Poster
154

The use of an artificial binding protein to inhibit protein function: novel drug target validation tools

Discussion

Drug target validation is the process of identifying and validating a novel target prior to the development of small molecule inhibitors. Current methods for validation include RNA interference (RNAi) and development of small molecule probes. RNAi reduces levels of the protein so potentially affecting multiple signalling pathways, while small molecule probes can take a long time and are expensive to develop. Consequently, alternative methods for target validation that are quick, cheap and act in a similar manner to small molecules are highly sought.
Here we describe the development of a novel, artificial binding protein (Adhiron – commercially marketed as Affimers) from which a high quality phage-display library has been constructed. The Adhirons are based on a consensus sequence, have a high melting temperature and constrain two nine amino acid loops for molecular recognition. We initially screened the Adhiron library against yeast SUMO and within two weeks isolated reagents with high binding affinities and specificity. To further test the ability of the library to be used in target validation we screened against two SH2 domains from target proteins, p85 and Grb2, and tested the isolated Adhirons for specificity in ELISA and the ability to inhibit protein function in a range of in vitro and in vivo assays. Our work demonstrates the ability to use the Adhirons to identify reagents to study and inhibit protein function highlighting their potential as novel drug target validation tools.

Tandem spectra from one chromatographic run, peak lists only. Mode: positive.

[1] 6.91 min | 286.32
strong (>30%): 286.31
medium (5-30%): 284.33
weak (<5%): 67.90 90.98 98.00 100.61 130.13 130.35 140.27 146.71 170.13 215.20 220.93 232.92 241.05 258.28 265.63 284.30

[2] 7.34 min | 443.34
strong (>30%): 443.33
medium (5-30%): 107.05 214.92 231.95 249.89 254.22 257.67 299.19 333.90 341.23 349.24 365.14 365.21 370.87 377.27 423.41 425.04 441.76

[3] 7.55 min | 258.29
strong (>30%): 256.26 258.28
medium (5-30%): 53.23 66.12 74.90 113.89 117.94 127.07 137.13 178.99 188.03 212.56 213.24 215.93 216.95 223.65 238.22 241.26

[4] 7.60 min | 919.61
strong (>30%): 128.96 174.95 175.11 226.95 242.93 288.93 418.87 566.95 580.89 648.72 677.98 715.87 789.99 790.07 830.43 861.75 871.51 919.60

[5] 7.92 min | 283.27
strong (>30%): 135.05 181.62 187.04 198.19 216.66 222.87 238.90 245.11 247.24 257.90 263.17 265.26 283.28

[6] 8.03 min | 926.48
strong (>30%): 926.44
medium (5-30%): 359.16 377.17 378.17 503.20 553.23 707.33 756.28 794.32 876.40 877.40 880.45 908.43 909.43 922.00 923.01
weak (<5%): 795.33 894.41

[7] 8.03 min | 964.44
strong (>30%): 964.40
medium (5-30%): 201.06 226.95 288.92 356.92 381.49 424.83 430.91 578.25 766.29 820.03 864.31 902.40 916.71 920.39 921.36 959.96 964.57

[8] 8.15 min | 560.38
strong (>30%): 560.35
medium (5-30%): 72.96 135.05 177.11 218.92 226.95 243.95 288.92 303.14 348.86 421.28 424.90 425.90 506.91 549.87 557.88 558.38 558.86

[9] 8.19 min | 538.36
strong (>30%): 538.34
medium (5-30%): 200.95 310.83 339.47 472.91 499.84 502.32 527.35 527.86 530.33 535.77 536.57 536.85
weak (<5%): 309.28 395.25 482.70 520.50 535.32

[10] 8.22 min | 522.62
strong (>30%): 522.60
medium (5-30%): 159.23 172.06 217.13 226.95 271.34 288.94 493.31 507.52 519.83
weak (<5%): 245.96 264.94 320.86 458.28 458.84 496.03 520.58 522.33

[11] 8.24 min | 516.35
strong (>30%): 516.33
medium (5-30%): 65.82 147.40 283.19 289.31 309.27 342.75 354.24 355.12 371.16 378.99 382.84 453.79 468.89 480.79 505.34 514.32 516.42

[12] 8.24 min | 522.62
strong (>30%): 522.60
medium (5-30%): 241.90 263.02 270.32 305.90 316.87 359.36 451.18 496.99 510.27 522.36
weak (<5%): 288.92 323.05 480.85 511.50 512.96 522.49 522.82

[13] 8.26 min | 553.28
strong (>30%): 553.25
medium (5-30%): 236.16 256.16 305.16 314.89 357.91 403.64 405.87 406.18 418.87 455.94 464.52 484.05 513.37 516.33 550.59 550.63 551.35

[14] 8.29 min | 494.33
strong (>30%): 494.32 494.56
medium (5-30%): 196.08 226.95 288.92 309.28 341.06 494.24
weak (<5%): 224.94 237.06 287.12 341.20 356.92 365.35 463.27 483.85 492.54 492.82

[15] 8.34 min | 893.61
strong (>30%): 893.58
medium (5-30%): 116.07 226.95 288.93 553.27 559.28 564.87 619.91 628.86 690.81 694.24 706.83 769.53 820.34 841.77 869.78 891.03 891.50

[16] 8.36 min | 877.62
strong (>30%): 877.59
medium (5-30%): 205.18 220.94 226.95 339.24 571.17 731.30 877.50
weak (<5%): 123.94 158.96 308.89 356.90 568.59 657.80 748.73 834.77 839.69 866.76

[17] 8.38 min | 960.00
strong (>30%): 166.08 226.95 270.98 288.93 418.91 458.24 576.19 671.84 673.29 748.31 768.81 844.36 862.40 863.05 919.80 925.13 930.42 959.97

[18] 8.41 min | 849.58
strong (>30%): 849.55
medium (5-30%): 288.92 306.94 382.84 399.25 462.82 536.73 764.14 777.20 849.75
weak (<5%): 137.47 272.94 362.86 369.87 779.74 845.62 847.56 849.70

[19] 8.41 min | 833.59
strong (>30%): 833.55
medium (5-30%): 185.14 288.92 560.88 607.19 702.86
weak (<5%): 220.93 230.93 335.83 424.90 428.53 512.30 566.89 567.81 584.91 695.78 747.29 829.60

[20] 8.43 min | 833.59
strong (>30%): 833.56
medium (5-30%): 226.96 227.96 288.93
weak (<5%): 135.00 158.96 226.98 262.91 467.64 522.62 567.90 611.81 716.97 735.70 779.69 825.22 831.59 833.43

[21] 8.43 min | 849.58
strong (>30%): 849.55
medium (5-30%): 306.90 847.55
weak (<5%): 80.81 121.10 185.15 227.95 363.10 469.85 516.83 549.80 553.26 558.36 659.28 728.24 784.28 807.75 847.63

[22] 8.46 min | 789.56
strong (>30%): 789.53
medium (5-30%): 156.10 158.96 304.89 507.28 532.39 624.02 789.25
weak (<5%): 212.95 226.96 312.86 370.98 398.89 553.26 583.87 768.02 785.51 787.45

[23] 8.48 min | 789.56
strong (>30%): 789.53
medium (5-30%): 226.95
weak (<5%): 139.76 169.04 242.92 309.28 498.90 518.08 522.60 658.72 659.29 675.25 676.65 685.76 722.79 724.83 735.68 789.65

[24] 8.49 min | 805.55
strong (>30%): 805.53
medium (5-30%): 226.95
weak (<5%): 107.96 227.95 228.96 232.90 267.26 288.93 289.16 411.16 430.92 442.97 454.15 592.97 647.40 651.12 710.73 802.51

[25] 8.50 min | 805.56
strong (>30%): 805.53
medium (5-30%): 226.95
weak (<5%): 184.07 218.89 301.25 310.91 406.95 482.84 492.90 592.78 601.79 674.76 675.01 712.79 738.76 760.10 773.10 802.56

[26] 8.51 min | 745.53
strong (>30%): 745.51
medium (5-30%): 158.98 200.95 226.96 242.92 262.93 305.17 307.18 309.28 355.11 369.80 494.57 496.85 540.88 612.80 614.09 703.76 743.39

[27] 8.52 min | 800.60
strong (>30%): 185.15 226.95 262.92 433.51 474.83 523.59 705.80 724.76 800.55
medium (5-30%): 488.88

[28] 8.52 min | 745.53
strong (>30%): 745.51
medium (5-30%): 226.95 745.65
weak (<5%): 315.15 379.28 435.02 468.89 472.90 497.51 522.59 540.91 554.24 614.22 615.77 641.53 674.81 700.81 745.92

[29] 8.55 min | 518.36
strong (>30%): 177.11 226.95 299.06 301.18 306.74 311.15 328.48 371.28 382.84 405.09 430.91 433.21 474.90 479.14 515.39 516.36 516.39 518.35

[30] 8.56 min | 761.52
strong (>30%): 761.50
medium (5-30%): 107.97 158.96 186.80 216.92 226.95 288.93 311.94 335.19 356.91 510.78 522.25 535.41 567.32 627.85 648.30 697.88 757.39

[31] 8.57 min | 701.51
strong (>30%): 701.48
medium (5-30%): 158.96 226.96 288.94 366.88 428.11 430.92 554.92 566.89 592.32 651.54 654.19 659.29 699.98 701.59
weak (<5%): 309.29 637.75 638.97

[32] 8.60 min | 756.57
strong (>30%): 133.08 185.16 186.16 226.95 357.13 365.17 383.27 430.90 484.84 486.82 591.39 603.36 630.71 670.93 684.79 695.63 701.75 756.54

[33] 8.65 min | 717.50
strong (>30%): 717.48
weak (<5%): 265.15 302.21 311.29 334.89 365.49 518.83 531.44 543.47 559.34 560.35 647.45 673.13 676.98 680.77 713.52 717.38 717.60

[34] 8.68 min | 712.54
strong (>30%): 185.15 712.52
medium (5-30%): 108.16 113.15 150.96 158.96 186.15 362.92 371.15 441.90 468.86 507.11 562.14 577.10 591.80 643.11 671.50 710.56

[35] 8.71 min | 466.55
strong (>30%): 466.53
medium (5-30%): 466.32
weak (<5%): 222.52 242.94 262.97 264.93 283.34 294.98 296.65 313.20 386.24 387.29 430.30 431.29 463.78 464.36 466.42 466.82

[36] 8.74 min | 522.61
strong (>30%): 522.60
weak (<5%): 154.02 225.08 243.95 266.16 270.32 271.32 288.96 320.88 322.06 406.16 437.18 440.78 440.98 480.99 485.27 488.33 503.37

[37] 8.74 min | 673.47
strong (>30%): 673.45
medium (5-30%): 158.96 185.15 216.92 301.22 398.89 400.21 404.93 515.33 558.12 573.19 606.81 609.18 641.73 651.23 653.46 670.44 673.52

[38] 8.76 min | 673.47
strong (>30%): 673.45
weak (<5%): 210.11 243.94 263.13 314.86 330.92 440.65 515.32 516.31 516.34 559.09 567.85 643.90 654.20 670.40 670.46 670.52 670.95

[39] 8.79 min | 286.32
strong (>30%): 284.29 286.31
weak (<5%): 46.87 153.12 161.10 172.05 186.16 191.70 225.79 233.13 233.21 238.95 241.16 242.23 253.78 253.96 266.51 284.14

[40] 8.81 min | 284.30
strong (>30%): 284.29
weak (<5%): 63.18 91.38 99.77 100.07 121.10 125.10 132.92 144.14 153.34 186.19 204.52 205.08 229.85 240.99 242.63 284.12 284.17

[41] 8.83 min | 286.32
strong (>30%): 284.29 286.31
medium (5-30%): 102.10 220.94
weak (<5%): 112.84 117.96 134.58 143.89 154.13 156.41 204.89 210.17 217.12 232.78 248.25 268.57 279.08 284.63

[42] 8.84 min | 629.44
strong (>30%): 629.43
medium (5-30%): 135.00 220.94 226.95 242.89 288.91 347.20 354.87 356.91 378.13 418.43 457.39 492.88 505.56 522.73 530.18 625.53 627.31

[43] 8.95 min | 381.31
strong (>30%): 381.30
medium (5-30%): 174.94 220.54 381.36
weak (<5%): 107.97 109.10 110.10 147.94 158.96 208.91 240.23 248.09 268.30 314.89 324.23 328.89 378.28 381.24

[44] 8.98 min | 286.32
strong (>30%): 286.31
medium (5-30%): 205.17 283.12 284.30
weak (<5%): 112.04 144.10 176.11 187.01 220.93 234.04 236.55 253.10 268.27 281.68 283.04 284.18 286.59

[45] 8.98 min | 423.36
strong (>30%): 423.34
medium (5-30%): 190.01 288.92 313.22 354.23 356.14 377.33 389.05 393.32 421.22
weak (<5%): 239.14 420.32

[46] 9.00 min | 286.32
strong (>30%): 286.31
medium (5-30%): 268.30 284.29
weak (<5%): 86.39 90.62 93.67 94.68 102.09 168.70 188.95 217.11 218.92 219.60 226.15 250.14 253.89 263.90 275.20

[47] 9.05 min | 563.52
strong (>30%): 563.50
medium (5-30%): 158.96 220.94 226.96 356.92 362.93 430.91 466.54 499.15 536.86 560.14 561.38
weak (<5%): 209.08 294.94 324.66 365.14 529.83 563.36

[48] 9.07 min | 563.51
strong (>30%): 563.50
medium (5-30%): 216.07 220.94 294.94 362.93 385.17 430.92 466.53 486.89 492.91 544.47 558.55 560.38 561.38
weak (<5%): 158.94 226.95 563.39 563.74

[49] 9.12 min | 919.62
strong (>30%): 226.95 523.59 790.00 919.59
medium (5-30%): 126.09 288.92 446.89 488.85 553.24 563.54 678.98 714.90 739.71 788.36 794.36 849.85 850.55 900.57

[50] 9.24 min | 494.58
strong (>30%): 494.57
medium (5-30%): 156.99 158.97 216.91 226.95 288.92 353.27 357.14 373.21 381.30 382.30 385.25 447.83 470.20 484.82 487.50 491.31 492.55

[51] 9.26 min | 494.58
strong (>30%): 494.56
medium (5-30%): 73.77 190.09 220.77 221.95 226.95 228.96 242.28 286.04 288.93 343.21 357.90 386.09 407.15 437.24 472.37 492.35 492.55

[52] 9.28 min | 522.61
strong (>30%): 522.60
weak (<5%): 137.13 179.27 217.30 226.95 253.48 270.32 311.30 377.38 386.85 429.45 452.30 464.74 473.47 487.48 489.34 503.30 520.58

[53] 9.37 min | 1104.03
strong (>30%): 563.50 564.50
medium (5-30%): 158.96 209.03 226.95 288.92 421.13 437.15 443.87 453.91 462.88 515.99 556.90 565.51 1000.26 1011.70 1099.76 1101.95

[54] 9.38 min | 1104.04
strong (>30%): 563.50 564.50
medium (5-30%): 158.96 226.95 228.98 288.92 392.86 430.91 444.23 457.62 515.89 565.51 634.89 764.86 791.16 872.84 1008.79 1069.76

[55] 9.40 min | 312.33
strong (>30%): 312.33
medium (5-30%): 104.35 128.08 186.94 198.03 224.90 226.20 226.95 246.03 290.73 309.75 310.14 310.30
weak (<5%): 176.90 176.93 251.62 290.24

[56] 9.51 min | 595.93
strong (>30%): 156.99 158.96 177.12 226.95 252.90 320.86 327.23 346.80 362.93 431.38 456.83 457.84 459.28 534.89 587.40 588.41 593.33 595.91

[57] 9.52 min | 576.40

Rebecca Ross1*, Matthew Balmford3 Christian Tiede2*, Anna Tang2, Rob Bedford2, Upasana Mandal2, Margaret Knowles1, Michael McPherson2,3, Darren Tomlinson2,3.

1 Section of Experimental Biology, Leeds Institute of Cancer and Pathology, University of Leeds, UK.
2BioScreening Technology Group, Institute of Molecular and Cellular Biology, University of Leeds, UK.
3Astbury Centre for Structural and Molecular Biology, University of Leeds, UK.
*contributed equally to this work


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